LEH PALACE, LADAKH: An Architectural Marvel in Mud, Stone & Wood

400-year-old Leh Palace at Leh in Ladakh is a unique architectural and engineering wonder built in dressed stone, sun-dried mud bricks, and local wood. This sizeable 9-storied complex was the highest building in the 17th century. Perched atop Namgyal Hill, at an altitude of 11700 feet, this royal place was built by the then ruler king Sengge Namgyal (1570-1642) of the Namgyal dynasty (1460-1842) in Ladakh. He was Ladakh’s most illustrious Buddhist king from 1616 to 1942 and was known as the ‘Lion King.’

Sengge Namgyal was known for his immense work building monasteries, palaces, and shrines in Ladakh. Among these, the Leh Palace occupies a unique position in the history of Ladakh. It was built in the regional vernacular style of architecture with local materials and traditional craftsmanship. Besides, it brings together influences from Kashmir, Baltistan, Tibet, Nepal, and mainland India.

View of the Palace from the South. Photo – Kenny OMG.

Some historians correlate its external outlook to the Potala Palace in Lhasa, Tibet, and term its style of architecture as ‘Indo-Tibetan.’ Despite various cultural influences imbibed in it, the building remained truly Ladakhi in its visual aspect and perfectly harmonizes with its geographical location. Due to its monochromatic expression in mud, it merges well with dry and verdureless mountains around.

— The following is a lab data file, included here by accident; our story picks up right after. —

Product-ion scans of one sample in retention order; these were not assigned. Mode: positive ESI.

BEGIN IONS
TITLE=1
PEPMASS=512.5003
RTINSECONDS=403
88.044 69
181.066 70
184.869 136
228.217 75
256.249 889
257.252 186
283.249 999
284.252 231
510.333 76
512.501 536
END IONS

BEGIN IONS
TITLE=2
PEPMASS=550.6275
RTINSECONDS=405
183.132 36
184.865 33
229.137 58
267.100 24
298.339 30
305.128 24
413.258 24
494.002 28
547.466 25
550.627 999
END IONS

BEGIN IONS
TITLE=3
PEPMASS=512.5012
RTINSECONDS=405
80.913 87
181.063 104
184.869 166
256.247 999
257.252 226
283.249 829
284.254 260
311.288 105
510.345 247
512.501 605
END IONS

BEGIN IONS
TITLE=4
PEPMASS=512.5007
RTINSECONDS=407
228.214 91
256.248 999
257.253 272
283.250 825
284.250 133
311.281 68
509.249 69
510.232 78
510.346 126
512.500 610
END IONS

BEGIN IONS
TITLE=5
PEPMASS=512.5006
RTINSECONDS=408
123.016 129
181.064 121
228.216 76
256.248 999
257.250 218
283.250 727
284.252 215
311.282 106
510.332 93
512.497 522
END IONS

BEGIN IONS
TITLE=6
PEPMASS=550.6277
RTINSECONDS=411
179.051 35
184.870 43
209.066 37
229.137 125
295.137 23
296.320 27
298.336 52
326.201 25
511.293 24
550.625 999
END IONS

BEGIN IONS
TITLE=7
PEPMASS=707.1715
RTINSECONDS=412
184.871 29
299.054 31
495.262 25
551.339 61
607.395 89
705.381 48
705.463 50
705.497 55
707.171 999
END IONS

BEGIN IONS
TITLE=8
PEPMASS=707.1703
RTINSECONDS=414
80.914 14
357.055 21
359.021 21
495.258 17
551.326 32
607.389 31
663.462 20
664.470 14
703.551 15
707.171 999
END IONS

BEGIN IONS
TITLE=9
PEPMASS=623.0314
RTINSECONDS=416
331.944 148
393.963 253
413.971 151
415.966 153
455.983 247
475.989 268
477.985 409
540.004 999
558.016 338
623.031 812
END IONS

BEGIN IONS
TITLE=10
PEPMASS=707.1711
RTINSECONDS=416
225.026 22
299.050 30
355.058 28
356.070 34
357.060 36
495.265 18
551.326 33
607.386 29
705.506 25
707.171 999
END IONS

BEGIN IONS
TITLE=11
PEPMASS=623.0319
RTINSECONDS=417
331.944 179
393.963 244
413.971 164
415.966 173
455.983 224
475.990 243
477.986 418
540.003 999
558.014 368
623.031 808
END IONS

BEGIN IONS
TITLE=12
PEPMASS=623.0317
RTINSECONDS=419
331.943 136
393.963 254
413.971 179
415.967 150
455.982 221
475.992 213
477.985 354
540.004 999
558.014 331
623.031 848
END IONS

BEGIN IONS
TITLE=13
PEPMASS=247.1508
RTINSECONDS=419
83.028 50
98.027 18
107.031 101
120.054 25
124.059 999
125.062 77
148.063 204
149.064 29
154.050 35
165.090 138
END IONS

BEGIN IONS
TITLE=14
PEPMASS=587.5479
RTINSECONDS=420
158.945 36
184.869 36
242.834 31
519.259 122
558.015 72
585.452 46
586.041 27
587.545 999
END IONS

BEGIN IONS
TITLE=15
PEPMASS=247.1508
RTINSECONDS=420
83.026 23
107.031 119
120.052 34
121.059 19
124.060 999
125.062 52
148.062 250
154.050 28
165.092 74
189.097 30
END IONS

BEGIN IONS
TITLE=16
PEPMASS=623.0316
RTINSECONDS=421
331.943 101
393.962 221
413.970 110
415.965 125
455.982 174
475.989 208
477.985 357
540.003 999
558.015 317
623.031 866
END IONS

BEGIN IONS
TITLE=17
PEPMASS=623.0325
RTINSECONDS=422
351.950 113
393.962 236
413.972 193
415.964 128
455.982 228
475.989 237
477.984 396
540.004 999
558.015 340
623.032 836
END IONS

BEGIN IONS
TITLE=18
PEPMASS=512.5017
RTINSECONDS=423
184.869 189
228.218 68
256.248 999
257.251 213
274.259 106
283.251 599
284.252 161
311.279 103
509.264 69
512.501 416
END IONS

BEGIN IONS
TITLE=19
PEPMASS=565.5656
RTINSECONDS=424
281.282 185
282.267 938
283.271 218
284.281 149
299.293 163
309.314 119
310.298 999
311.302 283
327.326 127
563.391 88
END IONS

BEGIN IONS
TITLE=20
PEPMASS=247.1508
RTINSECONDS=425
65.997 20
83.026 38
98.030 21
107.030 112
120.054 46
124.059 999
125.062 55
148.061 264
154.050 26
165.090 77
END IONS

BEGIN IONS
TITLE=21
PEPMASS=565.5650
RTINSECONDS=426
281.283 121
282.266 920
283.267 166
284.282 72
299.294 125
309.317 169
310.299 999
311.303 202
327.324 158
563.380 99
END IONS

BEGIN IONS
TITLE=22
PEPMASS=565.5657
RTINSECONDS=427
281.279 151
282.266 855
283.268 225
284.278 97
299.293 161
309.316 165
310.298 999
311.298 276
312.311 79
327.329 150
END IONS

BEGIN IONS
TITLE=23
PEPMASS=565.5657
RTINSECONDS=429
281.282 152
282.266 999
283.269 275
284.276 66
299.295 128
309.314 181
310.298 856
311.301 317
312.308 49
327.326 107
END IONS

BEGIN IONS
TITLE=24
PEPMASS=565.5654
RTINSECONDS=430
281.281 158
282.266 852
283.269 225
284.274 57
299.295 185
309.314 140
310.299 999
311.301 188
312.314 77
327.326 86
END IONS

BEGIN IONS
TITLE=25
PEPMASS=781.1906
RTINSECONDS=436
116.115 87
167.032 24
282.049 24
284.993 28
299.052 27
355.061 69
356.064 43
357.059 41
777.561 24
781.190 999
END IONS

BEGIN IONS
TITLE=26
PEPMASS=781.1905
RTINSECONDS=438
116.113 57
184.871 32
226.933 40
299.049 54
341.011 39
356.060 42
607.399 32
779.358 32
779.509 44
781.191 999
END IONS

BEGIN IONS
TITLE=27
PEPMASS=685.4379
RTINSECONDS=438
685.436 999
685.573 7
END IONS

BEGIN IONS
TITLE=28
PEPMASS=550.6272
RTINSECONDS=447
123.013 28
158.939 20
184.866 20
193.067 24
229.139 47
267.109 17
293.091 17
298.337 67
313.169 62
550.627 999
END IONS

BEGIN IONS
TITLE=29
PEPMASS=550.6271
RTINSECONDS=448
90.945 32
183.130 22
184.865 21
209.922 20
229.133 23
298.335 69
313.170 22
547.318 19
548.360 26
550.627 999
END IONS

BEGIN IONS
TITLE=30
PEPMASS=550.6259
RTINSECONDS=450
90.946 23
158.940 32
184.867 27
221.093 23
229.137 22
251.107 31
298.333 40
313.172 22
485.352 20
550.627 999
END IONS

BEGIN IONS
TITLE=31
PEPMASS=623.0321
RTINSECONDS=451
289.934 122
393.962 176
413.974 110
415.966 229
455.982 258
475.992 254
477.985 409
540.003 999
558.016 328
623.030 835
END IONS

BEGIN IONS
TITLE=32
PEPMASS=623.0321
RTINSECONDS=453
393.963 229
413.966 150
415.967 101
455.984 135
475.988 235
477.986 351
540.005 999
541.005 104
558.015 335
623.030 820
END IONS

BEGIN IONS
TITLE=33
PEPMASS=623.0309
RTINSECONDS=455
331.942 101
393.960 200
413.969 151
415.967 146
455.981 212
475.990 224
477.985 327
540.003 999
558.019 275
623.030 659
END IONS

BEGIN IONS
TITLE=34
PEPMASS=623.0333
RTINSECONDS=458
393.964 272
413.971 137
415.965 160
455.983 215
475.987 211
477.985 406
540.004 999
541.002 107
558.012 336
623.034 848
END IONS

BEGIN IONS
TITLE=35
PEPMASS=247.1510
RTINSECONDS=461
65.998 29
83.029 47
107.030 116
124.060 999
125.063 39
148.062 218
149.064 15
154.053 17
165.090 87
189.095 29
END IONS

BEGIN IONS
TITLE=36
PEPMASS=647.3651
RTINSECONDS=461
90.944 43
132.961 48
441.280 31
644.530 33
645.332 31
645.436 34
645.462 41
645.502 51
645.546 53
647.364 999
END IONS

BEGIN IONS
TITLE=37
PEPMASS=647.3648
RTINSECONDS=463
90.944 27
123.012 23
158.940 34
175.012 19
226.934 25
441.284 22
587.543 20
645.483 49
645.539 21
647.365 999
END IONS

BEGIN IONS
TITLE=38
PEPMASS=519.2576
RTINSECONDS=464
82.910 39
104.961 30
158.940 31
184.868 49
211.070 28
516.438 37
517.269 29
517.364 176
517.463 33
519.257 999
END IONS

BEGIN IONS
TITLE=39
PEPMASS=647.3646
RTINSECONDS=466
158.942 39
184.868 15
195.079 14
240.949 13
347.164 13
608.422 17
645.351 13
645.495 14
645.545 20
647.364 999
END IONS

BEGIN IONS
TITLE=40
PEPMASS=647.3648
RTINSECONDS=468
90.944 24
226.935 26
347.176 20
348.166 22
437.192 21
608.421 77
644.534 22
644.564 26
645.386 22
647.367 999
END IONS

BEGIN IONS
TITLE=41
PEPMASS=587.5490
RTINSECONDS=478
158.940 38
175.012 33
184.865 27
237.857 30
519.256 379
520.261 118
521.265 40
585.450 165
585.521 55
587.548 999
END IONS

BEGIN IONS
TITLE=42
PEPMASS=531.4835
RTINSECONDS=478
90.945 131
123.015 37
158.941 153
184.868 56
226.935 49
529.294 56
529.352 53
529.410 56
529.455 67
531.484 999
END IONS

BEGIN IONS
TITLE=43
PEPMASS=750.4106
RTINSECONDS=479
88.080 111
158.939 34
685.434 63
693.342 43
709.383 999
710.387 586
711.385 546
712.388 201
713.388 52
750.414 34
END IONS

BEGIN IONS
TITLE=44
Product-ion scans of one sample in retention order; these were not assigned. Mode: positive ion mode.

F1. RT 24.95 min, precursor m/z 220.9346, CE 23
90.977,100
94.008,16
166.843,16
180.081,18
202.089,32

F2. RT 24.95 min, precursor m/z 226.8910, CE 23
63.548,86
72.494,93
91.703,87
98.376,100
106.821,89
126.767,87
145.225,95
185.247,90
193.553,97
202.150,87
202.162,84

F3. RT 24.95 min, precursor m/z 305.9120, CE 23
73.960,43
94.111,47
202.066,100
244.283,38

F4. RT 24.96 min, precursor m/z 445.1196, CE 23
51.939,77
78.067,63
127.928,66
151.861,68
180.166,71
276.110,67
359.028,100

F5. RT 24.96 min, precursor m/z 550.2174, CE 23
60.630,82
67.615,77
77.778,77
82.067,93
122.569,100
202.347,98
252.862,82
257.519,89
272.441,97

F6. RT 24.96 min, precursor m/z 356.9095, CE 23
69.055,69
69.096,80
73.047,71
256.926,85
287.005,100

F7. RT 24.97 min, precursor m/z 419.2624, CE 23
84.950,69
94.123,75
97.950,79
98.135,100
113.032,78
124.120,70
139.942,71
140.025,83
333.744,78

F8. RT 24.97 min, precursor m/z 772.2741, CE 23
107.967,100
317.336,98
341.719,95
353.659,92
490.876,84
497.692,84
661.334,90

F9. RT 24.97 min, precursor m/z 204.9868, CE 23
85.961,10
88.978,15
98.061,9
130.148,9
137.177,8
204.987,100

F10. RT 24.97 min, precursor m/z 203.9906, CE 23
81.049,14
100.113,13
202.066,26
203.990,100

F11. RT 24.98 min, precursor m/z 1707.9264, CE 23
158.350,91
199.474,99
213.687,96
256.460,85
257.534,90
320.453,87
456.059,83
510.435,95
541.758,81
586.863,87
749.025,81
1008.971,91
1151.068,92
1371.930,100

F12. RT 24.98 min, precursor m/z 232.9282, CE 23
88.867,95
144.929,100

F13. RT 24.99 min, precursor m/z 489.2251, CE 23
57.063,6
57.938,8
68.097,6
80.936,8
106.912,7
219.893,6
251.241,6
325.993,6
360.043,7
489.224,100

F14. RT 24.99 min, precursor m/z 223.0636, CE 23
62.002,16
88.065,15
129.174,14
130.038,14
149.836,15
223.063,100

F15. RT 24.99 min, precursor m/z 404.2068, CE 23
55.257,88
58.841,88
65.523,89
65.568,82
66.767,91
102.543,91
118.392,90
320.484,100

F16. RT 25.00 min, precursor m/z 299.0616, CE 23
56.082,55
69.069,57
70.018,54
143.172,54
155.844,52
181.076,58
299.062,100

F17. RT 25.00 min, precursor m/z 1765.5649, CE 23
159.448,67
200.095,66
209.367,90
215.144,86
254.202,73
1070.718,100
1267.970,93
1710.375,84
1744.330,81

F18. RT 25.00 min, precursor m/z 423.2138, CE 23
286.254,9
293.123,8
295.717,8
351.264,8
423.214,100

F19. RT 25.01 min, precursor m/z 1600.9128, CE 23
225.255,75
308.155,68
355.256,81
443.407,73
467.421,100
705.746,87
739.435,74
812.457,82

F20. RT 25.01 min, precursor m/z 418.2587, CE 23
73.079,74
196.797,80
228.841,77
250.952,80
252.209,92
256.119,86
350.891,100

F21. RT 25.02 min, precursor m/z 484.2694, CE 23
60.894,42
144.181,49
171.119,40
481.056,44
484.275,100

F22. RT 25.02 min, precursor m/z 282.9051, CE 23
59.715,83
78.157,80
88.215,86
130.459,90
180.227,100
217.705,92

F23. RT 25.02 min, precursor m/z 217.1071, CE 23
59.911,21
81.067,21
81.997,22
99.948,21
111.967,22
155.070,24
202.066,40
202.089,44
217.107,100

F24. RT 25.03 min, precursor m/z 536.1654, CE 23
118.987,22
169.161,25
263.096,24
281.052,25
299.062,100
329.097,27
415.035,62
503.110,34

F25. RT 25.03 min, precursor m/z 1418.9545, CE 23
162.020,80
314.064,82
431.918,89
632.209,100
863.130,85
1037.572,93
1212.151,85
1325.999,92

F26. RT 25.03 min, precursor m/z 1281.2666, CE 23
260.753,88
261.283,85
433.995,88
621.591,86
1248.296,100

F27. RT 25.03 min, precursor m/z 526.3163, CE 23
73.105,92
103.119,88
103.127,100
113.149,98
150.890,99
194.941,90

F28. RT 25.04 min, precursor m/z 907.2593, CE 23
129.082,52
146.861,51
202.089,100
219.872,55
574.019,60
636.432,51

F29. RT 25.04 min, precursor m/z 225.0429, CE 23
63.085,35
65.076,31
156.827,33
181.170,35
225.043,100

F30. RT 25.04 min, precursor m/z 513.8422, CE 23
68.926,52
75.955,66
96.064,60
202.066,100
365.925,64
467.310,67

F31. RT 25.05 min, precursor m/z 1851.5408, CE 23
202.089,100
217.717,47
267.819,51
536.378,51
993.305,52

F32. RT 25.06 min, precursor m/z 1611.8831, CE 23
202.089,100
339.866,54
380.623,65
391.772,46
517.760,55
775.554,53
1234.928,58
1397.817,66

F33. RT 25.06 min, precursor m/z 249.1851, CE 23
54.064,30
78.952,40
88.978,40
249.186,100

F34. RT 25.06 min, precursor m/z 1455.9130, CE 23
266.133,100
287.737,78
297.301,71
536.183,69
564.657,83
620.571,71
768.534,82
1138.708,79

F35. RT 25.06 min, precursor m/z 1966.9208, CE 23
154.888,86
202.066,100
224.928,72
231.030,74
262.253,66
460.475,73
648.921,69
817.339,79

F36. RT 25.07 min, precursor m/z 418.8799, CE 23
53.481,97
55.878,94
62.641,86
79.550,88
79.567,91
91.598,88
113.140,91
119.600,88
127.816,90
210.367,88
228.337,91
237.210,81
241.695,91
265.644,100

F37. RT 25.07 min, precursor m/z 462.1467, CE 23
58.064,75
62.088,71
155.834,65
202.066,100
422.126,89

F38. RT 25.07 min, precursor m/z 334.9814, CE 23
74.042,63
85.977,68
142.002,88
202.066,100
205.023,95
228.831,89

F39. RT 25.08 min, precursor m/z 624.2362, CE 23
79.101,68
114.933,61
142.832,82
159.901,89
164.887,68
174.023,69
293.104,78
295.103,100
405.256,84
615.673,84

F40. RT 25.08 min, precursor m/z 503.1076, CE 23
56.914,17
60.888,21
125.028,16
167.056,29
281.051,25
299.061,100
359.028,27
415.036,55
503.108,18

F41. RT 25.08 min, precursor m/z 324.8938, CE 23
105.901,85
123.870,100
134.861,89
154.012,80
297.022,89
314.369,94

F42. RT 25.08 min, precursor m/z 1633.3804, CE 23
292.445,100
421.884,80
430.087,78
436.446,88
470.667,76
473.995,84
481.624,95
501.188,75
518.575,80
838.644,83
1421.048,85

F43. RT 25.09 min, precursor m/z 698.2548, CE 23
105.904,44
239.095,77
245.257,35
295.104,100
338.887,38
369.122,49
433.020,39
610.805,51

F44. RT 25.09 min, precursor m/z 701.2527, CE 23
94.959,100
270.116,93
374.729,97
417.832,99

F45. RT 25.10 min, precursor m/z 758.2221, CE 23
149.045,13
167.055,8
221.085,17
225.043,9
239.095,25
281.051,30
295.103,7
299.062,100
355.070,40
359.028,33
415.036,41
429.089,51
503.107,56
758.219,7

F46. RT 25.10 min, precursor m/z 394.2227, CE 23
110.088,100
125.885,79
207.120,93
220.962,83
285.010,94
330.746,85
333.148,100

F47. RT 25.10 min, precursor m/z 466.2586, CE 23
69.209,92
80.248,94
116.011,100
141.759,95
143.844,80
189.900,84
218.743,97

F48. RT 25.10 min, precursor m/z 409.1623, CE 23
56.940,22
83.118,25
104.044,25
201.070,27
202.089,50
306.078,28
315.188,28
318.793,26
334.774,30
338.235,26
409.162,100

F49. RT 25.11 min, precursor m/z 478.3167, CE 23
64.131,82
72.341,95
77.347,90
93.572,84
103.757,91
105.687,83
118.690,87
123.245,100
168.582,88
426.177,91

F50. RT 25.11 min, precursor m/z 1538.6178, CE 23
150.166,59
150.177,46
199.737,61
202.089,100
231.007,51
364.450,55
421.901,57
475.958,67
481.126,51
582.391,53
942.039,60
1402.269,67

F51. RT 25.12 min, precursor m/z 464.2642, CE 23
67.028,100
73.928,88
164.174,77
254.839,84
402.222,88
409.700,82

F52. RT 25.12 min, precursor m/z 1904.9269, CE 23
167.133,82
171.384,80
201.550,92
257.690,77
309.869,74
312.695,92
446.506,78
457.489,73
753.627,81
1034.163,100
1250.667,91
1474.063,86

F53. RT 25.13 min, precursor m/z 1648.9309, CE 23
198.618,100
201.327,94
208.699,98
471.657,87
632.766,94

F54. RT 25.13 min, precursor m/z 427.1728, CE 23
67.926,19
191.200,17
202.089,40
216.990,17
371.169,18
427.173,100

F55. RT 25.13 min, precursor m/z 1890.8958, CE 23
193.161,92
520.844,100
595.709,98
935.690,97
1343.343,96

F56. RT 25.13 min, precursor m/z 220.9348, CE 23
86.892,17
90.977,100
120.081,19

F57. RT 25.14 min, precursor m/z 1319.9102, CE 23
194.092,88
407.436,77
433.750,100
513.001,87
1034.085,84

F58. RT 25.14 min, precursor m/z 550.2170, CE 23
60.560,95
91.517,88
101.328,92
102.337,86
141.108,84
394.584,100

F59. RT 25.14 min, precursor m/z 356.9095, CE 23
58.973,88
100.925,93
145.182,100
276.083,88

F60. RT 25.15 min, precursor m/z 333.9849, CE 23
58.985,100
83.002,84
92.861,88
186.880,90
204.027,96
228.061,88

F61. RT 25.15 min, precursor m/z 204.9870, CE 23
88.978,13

The Palace was the epicenter of the capital of Ladakh at the time when the erstwhile kingdom of Ladakh was reaching its zenith. King Sengge Namgyal built this Palace to symbolize his kingdom’s strength and power. Since its completion in the 17th century, the Palace remained the iconic hallmark of Leh City and the entire trans-Himalayan region. The Palace remained occupied by the royal family until the Dogra invasion (1834-40), after which the royal family shifted to Stok Palace.

Since then, the Palace has remained abandoned, and its physical condition deteriorated due to climatic factors. In 1982, the Archaeological Survey of India (ASI) declared it a Monument of National Importance. The ASI thus carried out restoration and conservation work to consolidate the structure and revive the past glory of the Palace. Till now, the Palace is being maintained by the ASI, and it has become one of the major tourist attractions in Leh, Ladakh.

Approach to Lion Gate.

The Leh Palace is about 5.5 km from the Leh Airport and 2.2 km from the City Centre of Leh. It is accessible via a motorable road, which culminates at a narrow and linear parking lot at the base of the Palace. Further up, the entire journey is on foot.

The compact and extensive complex of the Palace has more than 200 feet long frontage on the southern side facing the city of Leh below. Vertically, it achieves a maximum height of 111 feet at Level 9 on the northern side. The Palace accommodates more than one hundred rooms, including large halls for various purposes. The lower-level rooms were meant to serve the staff, servants, and storage of food grains and other necessary items.